Caring Currents

Early Stage Breast Cancer Alert

Last updated: Nov 04, 2009

Picture 2

If you or a woman you know has early stage breast cancer that's HER2-positive, she needs to know about some new research published yesterday in the Journal of Clinical Oncology.

An early stage tumor that's as tiny as one centimeter or smaller still has a high risk of deadly recurrence if it's HER2-positive, new data show.

Researchers from the M.D. Anderson Cancer Center reviewed recurrence data on breast cancer patients whose tumors were one centimeter or smaller -- typically considered to present a very low recurrence risk. (See size chart; one cm is about the size of a black-eyed pea.) What they found was that if a woman's tumor, no matter how tiny, was HER2-positive, her 5-year recurrence rate was 23 percent -- almost one in four.

Led by Ana Gonzalez-Angulo, MD, the researchers analyzed the center's breast cancer research database, which contained data on 965 women whose tumors were less than one centimeter when diagnosed, and who did not receive treatment with Herceptin.

The reason this is so important is that it suggests a big change in treatment protocol is in order. Based on this study, which was then confirmed by a second, European study, it seems clear that women with early stage HER2-positive tumors need to be treated with Herceptin, no matter how small their tumors.

Between 15 and 20 percent of breast tumors test positive for the HER2 growth protein, which is basically a growth factor that makes cancer more aggressive. Herceptin, the brand name for trastuzumab, has become a life-saving drug for women with HER2-positive breast cancer; it latches onto the HER2 proteins and inhibits their growth, stopping them from fueling tumor growth.

In the past, the "cut-off" for Herceptin has been six centimeters; current treatment guidelines for women whose tumors are five centimeters or smaller call for only surgery and radiation. And for women whose tumors are six to ten centimeters, the guidelines say doctors should "discuss" the option of Herceptin treatment.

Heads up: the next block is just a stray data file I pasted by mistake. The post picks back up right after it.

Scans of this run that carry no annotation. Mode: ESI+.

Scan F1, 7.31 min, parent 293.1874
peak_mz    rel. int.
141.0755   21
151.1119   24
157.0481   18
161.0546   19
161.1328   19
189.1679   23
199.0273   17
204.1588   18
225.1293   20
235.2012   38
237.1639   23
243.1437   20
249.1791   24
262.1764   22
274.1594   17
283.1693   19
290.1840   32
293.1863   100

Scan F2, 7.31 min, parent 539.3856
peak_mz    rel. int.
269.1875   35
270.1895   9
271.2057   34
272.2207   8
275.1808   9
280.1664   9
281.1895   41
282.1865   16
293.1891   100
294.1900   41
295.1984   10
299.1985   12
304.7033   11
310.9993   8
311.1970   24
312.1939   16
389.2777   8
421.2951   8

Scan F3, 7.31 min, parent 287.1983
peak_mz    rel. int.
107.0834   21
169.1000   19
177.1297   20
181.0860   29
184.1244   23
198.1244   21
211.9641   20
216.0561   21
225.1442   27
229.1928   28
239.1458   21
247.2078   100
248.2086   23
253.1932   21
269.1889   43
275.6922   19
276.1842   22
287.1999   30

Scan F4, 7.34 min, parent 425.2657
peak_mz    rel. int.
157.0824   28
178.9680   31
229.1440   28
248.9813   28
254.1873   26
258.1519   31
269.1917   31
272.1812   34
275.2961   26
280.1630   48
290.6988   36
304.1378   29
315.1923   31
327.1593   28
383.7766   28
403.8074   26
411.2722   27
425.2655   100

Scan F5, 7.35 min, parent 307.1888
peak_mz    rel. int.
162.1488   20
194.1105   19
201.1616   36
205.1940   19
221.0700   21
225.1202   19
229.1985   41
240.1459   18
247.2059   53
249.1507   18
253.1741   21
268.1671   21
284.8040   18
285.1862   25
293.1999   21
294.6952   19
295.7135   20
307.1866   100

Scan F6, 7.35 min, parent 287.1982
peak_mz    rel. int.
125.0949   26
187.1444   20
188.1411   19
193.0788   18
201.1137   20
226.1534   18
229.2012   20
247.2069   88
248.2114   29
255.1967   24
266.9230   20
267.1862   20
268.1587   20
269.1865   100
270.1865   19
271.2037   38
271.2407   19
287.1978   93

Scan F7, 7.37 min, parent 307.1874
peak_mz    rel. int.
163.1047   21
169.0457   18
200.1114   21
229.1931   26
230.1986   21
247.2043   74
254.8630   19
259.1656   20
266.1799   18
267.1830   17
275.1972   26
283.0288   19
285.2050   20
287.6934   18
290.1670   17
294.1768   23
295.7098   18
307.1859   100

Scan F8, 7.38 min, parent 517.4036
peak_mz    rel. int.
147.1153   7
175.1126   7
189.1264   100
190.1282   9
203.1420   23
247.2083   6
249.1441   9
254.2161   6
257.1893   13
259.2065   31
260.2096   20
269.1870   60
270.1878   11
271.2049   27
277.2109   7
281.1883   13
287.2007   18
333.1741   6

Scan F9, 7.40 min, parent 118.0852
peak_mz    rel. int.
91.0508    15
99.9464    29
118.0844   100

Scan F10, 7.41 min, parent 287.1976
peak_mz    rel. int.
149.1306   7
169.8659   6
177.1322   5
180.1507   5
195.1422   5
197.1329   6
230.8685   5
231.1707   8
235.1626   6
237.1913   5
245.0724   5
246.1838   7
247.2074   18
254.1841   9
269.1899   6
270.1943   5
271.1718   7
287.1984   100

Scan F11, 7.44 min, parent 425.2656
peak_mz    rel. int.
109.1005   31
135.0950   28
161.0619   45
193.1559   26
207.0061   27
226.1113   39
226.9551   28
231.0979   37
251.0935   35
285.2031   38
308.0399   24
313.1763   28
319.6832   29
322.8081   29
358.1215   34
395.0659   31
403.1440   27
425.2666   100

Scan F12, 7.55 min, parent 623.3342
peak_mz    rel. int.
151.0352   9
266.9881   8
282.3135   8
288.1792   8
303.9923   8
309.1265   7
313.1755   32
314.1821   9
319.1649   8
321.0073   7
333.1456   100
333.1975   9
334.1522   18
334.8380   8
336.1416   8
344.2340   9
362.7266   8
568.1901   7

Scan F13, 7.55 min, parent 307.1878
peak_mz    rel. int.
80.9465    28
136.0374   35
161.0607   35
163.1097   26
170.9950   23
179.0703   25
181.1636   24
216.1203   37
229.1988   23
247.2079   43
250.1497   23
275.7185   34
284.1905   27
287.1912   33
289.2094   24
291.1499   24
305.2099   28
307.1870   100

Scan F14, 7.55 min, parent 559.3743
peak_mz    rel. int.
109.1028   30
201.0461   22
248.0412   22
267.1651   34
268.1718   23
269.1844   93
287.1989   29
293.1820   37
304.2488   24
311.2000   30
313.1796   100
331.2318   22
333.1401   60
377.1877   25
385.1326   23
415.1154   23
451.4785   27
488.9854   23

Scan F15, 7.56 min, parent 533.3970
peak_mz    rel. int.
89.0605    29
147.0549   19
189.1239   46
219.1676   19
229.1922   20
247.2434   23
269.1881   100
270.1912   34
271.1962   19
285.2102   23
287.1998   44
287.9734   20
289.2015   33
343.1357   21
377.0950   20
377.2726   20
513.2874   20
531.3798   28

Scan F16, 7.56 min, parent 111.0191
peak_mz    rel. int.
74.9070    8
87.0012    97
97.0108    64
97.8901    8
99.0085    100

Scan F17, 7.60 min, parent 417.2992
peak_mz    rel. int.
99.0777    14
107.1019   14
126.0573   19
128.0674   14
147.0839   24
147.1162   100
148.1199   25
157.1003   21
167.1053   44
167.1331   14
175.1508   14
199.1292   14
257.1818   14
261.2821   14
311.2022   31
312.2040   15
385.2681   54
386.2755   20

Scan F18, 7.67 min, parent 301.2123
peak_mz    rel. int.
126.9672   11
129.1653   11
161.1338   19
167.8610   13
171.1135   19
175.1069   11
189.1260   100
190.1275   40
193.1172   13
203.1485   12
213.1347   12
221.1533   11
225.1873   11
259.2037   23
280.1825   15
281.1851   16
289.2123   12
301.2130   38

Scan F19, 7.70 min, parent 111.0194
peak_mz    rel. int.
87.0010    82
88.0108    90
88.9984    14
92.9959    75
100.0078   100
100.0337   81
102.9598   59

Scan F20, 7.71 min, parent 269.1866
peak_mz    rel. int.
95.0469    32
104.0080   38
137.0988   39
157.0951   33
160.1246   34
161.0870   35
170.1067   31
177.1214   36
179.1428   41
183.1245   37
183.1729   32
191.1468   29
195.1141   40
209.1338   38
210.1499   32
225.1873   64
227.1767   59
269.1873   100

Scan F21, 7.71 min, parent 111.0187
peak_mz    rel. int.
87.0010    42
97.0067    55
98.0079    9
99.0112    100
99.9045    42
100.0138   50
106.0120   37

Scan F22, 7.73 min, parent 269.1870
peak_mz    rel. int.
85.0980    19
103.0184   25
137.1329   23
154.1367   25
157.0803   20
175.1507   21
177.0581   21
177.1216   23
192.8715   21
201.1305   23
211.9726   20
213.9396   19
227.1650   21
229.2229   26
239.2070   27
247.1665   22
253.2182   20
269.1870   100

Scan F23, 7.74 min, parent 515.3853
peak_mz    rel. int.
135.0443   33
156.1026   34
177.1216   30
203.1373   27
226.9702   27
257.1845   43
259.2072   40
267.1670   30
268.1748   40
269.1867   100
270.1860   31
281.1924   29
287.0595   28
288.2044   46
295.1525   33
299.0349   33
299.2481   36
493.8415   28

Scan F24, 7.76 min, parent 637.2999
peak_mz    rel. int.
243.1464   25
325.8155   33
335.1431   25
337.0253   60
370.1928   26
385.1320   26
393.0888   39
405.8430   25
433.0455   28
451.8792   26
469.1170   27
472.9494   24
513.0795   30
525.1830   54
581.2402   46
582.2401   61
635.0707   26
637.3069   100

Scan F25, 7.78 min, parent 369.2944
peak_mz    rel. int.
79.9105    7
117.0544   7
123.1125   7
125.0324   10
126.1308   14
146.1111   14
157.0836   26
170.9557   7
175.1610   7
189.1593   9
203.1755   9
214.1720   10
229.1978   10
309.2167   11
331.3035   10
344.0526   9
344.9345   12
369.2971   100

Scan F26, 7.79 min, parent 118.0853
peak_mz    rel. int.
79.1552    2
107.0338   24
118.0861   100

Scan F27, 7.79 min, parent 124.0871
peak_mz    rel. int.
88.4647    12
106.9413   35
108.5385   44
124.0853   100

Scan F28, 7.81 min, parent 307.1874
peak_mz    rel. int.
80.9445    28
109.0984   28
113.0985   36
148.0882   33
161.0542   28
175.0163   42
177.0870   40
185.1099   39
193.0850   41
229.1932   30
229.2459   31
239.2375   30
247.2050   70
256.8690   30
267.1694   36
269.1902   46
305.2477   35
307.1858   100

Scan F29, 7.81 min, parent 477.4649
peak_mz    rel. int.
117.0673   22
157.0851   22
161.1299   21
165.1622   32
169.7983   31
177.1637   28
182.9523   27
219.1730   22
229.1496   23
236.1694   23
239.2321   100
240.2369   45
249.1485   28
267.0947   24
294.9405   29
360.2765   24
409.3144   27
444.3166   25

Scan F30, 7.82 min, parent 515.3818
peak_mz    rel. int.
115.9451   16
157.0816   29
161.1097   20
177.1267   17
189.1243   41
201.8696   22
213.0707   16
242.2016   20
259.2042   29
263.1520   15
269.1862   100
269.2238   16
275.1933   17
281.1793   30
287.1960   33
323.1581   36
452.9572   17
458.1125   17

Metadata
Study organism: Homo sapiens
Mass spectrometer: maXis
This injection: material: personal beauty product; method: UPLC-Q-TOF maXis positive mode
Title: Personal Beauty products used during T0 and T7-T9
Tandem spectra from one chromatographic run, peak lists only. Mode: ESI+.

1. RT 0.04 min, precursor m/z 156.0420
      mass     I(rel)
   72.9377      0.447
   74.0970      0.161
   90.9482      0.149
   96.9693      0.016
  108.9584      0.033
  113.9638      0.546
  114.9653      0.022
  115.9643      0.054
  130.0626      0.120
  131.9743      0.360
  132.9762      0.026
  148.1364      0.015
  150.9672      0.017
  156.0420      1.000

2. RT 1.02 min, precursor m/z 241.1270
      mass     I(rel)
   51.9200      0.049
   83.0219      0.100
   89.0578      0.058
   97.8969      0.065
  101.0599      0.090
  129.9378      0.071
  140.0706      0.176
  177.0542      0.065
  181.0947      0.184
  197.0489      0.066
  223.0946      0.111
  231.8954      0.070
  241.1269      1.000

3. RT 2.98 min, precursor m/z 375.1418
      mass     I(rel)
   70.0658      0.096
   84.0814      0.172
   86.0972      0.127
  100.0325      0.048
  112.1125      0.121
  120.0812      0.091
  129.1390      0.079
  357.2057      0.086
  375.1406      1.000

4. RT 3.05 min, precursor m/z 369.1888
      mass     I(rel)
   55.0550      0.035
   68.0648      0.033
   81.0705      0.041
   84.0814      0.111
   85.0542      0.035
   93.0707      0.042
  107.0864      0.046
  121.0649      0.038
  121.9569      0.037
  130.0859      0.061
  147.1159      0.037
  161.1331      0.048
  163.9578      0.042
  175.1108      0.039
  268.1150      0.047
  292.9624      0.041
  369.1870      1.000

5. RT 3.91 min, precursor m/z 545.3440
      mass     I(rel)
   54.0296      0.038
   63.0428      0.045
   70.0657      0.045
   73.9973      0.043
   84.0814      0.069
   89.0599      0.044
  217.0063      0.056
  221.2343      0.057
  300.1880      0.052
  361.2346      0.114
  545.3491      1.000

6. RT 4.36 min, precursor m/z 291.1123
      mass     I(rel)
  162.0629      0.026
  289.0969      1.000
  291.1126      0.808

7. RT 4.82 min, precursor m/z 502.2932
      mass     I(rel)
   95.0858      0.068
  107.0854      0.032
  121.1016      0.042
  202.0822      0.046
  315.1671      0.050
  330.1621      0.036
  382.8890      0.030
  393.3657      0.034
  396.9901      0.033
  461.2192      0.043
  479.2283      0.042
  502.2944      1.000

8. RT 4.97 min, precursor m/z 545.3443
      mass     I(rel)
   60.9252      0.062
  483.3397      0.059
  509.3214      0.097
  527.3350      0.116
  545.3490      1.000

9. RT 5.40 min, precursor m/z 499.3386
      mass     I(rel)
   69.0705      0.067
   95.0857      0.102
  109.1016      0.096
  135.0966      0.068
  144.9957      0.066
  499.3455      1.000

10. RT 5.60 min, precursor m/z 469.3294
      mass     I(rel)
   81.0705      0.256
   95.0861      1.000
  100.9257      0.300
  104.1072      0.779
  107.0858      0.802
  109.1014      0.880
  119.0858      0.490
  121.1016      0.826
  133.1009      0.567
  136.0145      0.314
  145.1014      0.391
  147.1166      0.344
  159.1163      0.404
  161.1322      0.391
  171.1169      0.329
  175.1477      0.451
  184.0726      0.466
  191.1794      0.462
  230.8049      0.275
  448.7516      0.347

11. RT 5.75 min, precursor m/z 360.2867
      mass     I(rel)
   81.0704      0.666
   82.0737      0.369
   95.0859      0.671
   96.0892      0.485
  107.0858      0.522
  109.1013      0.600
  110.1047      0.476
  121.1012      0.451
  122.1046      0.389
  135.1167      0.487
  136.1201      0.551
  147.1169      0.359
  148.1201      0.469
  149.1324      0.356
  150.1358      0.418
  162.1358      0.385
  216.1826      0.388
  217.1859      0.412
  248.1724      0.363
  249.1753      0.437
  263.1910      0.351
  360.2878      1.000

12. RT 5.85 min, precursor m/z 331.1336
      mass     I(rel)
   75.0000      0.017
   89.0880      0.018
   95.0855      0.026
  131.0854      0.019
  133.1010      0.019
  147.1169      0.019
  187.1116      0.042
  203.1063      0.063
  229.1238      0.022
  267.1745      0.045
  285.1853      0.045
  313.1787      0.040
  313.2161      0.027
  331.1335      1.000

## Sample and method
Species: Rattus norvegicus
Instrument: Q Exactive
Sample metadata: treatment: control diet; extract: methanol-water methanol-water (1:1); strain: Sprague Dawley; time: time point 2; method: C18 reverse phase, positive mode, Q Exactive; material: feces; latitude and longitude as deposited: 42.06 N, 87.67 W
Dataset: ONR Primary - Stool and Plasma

M.D. Anderson doctors now say it's time to change the guidelines - and fast. "The risk of recurrence was much higher than we suspected," says oncologist Jennifer Litton, another author. "Herceptin alone or combined with chemotherapy should be strongly considered as adjuvant therapy" (meaning either before or after surgery) even in patients whose tumors are "miniscule."

Honestly, after reading the M.D. Anderson research, I would want to make sure any woman whose tumor tested positive for HER2 received treatment with Herceptin, regardless of tumor size.

As for women who were diagnosed with a HER2-positive tumor in the past and didn't receive Herceptin, that's a moving target. The study didn't include them, and doctors have in the past been unwilling to prescribe Herceptin therapy separately because it hasn't been studied.

But if it were me or someone I loved, I'd talk to the doctor about whether Herceptin even post-treatment could help minimize risk of recurrence. Discussions on this topic are raging on medical websites, and it's certainly worth asking.

So: Herceptin even for very small early stage tumors -- Let's spread the word.